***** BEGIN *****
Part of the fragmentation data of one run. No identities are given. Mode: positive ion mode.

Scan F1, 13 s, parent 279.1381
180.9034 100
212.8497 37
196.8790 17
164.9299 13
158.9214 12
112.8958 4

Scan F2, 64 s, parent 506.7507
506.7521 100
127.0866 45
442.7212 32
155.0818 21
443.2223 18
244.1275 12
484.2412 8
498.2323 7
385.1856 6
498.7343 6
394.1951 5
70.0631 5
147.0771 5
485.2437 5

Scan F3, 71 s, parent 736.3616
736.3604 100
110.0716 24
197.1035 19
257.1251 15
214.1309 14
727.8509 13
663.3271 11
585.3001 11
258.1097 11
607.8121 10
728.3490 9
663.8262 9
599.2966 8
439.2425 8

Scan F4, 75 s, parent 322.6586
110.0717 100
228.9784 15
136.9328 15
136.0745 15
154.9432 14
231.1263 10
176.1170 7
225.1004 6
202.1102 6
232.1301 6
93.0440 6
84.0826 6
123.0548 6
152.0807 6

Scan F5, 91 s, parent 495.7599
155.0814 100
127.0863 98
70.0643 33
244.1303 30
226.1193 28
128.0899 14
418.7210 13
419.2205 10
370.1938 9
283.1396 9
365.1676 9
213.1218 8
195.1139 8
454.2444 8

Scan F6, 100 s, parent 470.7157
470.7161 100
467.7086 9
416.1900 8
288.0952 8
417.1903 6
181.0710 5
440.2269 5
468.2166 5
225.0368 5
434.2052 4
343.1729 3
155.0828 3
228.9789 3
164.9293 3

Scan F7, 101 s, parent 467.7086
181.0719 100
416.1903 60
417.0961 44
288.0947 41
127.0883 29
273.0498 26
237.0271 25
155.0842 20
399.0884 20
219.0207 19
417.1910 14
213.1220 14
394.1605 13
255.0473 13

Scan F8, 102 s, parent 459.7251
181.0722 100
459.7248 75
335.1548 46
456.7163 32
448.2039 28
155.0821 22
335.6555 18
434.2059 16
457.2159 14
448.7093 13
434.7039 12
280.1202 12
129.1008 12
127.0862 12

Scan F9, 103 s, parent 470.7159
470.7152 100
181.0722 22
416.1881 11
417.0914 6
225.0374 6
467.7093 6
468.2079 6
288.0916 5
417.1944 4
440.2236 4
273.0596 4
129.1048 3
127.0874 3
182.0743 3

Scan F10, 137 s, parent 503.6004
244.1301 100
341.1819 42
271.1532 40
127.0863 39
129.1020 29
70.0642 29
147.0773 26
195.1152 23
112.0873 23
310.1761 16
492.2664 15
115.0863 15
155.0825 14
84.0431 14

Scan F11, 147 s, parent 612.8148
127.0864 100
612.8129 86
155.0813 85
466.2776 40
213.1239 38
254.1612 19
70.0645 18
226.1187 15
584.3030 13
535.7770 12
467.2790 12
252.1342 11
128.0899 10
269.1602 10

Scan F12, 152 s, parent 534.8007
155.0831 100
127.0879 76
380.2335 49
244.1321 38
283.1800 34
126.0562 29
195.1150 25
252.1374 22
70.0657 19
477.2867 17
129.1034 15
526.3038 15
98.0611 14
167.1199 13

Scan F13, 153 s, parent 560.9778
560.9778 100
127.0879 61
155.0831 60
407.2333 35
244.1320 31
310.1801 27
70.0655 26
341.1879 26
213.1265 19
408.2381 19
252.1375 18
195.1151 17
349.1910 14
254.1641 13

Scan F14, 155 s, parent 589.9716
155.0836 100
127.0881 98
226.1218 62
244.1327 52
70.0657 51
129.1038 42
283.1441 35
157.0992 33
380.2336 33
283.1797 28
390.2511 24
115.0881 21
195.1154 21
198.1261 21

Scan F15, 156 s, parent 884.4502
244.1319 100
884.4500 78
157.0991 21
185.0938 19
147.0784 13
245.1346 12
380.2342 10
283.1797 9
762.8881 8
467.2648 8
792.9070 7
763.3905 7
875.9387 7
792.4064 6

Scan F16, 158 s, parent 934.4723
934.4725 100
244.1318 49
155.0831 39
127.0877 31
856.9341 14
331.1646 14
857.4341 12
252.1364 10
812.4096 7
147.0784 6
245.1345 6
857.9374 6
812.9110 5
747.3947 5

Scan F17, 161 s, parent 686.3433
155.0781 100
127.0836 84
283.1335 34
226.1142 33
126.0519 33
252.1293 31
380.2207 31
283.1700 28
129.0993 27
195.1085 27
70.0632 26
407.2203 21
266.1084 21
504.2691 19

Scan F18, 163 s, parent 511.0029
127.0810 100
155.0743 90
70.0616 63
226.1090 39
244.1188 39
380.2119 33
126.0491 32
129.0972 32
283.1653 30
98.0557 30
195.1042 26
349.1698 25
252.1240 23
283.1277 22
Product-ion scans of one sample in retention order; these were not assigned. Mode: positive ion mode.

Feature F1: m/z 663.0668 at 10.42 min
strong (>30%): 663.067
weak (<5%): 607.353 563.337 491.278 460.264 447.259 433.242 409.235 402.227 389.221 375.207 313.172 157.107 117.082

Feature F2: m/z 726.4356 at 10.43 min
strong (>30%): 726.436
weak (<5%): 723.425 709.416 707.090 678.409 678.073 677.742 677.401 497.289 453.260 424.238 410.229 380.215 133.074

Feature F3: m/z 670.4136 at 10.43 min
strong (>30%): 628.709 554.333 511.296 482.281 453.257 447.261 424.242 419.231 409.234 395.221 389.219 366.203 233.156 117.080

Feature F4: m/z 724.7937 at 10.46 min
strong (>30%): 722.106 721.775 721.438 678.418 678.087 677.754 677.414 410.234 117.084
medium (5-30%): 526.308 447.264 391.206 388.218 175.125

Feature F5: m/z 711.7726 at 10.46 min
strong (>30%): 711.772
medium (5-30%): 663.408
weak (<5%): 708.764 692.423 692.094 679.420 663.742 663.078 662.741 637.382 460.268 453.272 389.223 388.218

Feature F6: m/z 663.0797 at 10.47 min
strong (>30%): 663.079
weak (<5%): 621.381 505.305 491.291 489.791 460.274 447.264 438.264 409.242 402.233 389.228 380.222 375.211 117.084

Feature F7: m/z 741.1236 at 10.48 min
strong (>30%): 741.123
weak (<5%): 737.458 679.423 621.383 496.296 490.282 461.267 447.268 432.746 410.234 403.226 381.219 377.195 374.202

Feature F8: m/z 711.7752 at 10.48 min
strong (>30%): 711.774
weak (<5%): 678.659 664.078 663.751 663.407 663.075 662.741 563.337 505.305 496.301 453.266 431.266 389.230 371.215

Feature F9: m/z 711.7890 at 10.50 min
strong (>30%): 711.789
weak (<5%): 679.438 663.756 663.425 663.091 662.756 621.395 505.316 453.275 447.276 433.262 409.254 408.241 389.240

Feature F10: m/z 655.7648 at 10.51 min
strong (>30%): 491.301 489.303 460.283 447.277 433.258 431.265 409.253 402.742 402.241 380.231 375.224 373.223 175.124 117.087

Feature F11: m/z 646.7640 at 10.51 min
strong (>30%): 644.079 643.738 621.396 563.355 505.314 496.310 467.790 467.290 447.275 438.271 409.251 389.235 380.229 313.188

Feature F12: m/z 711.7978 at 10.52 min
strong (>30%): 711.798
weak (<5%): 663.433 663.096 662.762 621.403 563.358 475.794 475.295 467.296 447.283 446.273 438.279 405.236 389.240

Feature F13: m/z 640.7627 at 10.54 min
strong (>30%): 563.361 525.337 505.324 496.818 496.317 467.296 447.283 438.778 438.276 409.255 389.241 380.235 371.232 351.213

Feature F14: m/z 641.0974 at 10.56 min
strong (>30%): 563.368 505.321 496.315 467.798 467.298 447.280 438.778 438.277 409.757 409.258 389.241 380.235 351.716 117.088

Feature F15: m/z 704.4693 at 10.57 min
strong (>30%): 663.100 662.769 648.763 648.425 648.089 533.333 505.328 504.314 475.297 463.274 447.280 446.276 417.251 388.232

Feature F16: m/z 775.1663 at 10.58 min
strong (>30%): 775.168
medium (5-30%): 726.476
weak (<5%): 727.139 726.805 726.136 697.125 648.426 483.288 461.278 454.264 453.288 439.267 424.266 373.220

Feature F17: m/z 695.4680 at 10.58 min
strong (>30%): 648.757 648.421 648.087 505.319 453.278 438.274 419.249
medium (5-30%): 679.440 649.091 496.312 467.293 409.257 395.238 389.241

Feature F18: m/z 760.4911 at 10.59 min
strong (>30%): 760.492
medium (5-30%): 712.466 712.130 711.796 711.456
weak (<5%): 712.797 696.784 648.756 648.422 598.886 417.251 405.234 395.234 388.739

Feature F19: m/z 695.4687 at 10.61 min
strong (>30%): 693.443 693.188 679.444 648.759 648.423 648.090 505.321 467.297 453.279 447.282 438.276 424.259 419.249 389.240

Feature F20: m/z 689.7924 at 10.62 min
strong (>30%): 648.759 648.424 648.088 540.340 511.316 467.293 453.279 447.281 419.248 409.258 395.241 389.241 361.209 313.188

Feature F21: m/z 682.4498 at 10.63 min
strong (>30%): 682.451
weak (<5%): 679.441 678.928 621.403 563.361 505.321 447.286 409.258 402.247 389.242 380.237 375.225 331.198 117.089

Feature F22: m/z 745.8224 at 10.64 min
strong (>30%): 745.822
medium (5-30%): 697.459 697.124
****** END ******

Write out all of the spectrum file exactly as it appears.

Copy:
Part of the fragmentation data of one run. No identities are given. Mode: positive ion mode.

Scan F1, 13 s, parent 279.1381
180.9034 100
212.8497 37
196.8790 17
164.9299 13
158.9214 12
112.8958 4

Scan F2, 64 s, parent 506.7507
506.7521 100
127.0866 45
442.7212 32
155.0818 21
443.2223 18
244.1275 12
484.2412 8
498.2323 7
385.1856 6
498.7343 6
394.1951 5
70.0631 5
147.0771 5
485.2437 5

Scan F3, 71 s, parent 736.3616
736.3604 100
110.0716 24
197.1035 19
257.1251 15
214.1309 14
727.8509 13
663.3271 11
585.3001 11
258.1097 11
607.8121 10
728.3490 9
663.8262 9
599.2966 8
439.2425 8

Scan F4, 75 s, parent 322.6586
110.0717 100
228.9784 15
136.9328 15
136.0745 15
154.9432 14
231.1263 10
176.1170 7
225.1004 6
202.1102 6
232.1301 6
93.0440 6
84.0826 6
123.0548 6
152.0807 6

Scan F5, 91 s, parent 495.7599
155.0814 100
127.0863 98
70.0643 33
244.1303 30
226.1193 28
128.0899 14
418.7210 13
419.2205 10
370.1938 9
283.1396 9
365.1676 9
213.1218 8
195.1139 8
454.2444 8

Scan F6, 100 s, parent 470.7157
470.7161 100
467.7086 9
416.1900 8
288.0952 8
417.1903 6
181.0710 5
440.2269 5
468.2166 5
225.0368 5
434.2052 4
343.1729 3
155.0828 3
228.9789 3
164.9293 3

Scan F7, 101 s, parent 467.7086
181.0719 100
416.1903 60
417.0961 44
288.0947 41
127.0883 29
273.0498 26
237.0271 25
155.0842 20
399.0884 20
219.0207 19
417.1910 14
213.1220 14
394.1605 13
255.0473 13

Scan F8, 102 s, parent 459.7251
181.0722 100
459.7248 75
335.1548 46
456.7163 32
448.2039 28
155.0821 22
335.6555 18
434.2059 16
457.2159 14
448.7093 13
434.7039 12
280.1202 12
129.1008 12
127.0862 12

Scan F9, 103 s, parent 470.7159
470.7152 100
181.0722 22
416.1881 11
417.0914 6
225.0374 6
467.7093 6
468.2079 6
288.0916 5
417.1944 4
440.2236 4
273.0596 4
129.1048 3
127.0874 3
182.0743 3

Scan F10, 137 s, parent 503.6004
244.1301 100
341.1819 42
271.1532 40
127.0863 39
129.1020 29
70.0642 29
147.0773 26
195.1152 23
112.0873 23
310.1761 16
492.2664 15
115.0863 15
155.0825 14
84.0431 14

Scan F11, 147 s, parent 612.8148
127.0864 100
612.8129 86
155.0813 85
466.2776 40
213.1239 38
254.1612 19
70.0645 18
226.1187 15
584.3030 13
535.7770 12
467.2790 12
252.1342 11
128.0899 10
269.1602 10

Scan F12, 152 s, parent 534.8007
155.0831 100
127.0879 76
380.2335 49
244.1321 38
283.1800 34
126.0562 29
195.1150 25
252.1374 22
70.0657 19
477.2867 17
129.1034 15
526.3038 15
98.0611 14
167.1199 13

Scan F13, 153 s, parent 560.9778
560.9778 100
127.0879 61
155.0831 60
407.2333 35
244.1320 31
310.1801 27
70.0655 26
341.1879 26
213.1265 19
408.2381 19
252.1375 18
195.1151 17
349.1910 14
254.1641 13

Scan F14, 155 s, parent 589.9716
155.0836 100
127.0881 98
226.1218 62
244.1327 52
70.0657 51
129.1038 42
283.1441 35
157.0992 33
380.2336 33
283.1797 28
390.2511 24
115.0881 21
195.1154 21
198.1261 21

Scan F15, 156 s, parent 884.4502
244.1319 100
884.4500 78
157.0991 21
185.0938 19
147.0784 13
245.1346 12
380.2342 10
283.1797 9
762.8881 8
467.2648 8
792.9070 7
763.3905 7
875.9387 7
792.4064 6

Scan F16, 158 s, parent 934.4723
934.4725 100
244.1318 49
155.0831 39
127.0877 31
856.9341 14
331.1646 14
857.4341 12
252.1364 10
812.4096 7
147.0784 6
245.1345 6
857.9374 6
812.9110 5
747.3947 5

Scan F17, 161 s, parent 686.3433
155.0781 100
127.0836 84
283.1335 34
226.1142 33
126.0519 33
252.1293 31
380.2207 31
283.1700 28
129.0993 27
195.1085 27
70.0632 26
407.2203 21
266.1084 21
504.2691 19

Scan F18, 163 s, parent 511.0029
127.0810 100
155.0743 90
70.0616 63
226.1090 39
244.1188 39
380.2119 33
126.0491 32
129.0972 32
283.1653 30
98.0557 30
195.1042 26
349.1698 25
252.1240 23
283.1277 22
Product-ion scans of one sample in retention order; these were not assigned. Mode: positive ion mode.

Feature F1: m/z 663.0668 at 10.42 min
strong (>30%): 663.067
weak (<5%): 607.353 563.337 491.278 460.264 447.259 433.242 409.235 402.227 389.221 375.207 313.172 157.107 117.082

Feature F2: m/z 726.4356 at 10.43 min
strong (>30%): 726.436
weak (<5%): 723.425 709.416 707.090 678.409 678.073 677.742 677.401 497.289 453.260 424.238 410.229 380.215 133.074

Feature F3: m/z 670.4136 at 10.43 min
strong (>30%): 628.709 554.333 511.296 482.281 453.257 447.261 424.242 419.231 409.234 395.221 389.219 366.203 233.156 117.080

Feature F4: m/z 724.7937 at 10.46 min
strong (>30%): 722.106 721.775 721.438 678.418 678.087 677.754 677.414 410.234 117.084
medium (5-30%): 526.308 447.264 391.206 388.218 175.125

Feature F5: m/z 711.7726 at 10.46 min
strong (>30%): 711.772
medium (5-30%): 663.408
weak (<5%): 708.764 692.423 692.094 679.420 663.742 663.078 662.741 637.382 460.268 453.272 389.223 388.218

Feature F6: m/z 663.0797 at 10.47 min
strong (>30%): 663.079
weak (<5%): 621.381 505.305 491.291 489.791 460.274 447.264 438.264 409.242 402.233 389.228 380.222 375.211 117.084

Feature F7: m/z 741.1236 at 10.48 min
strong (>30%): 741.123
weak (<5%): 737.458 679.423 621.383 496.296 490.282 461.267 447.268 432.746 410.234 403.226 381.219 377.195 374.202

Feature F8: m/z 711.7752 at 10.48 min
strong (>30%): 711.774
weak (<5%): 678.659 664.078 663.751 663.407 663.075 662.741 563.337 505.305 496.301 453.266 431.266 389.230 371.215

Feature F9: m/z 711.7890 at 10.50 min
strong (>30%): 711.789
weak (<5%): 679.438 663.756 663.425 663.091 662.756 621.395 505.316 453.275 447.276 433.262 409.254 408.241 389.240

Feature F10: m/z 655.7648 at 10.51 min
strong (>30%): 491.301 489.303 460.283 447.277 433.258 431.265 409.253 402.742 402.241 380.231 375.224 373.223 175.124 117.087

Feature F11: m/z 646.7640 at 10.51 min
strong (>30%): 644.079 643.738 621.396 563.355 505.314 496.310 467.790 467.290 447.275 438.271 409.251 389.235 380.229 313.188

Feature F12: m/z 711.7978 at 10.52 min
strong (>30%): 711.798
weak (<5%): 663.433 663.096 662.762 621.403 563.358 475.794 475.295 467.296 447.283 446.273 438.279 405.236 389.240

Feature F13: m/z 640.7627 at 10.54 min
strong (>30%): 563.361 525.337 505.324 496.818 496.317 467.296 447.283 438.778 438.276 409.255 389.241 380.235 371.232 351.213

Feature F14: m/z 641.0974 at 10.56 min
strong (>30%): 563.368 505.321 496.315 467.798 467.298 447.280 438.778 438.277 409.757 409.258 389.241 380.235 351.716 117.088

Feature F15: m/z 704.4693 at 10.57 min
strong (>30%): 663.100 662.769 648.763 648.425 648.089 533.333 505.328 504.314 475.297 463.274 447.280 446.276 417.251 388.232

Feature F16: m/z 775.1663 at 10.58 min
strong (>30%): 775.168
medium (5-30%): 726.476
weak (<5%): 727.139 726.805 726.136 697.125 648.426 483.288 461.278 454.264 453.288 439.267 424.266 373.220

Feature F17: m/z 695.4680 at 10.58 min
strong (>30%): 648.757 648.421 648.087 505.319 453.278 438.274 419.249
medium (5-30%): 679.440 649.091 496.312 467.293 409.257 395.238 389.241

Feature F18: m/z 760.4911 at 10.59 min
strong (>30%): 760.492
medium (5-30%): 712.466 712.130 711.796 711.456
weak (<5%): 712.797 696.784 648.756 648.422 598.886 417.251 405.234 395.234 388.739

Feature F19: m/z 695.4687 at 10.61 min
strong (>30%): 693.443 693.188 679.444 648.759 648.423 648.090 505.321 467.297 453.279 447.282 438.276 424.259 419.249 389.240

Feature F20: m/z 689.7924 at 10.62 min
strong (>30%): 648.759 648.424 648.088 540.340 511.316 467.293 453.279 447.281 419.248 409.258 395.241 389.241 361.209 313.188

Feature F21: m/z 682.4498 at 10.63 min
strong (>30%): 682.451
weak (<5%): 679.441 678.928 621.403 563.361 505.321 447.286 409.258 402.247 389.242 380.237 375.225 331.198 117.089

Feature F22: m/z 745.8224 at 10.64 min
strong (>30%): 745.822
medium (5-30%): 697.459 697.124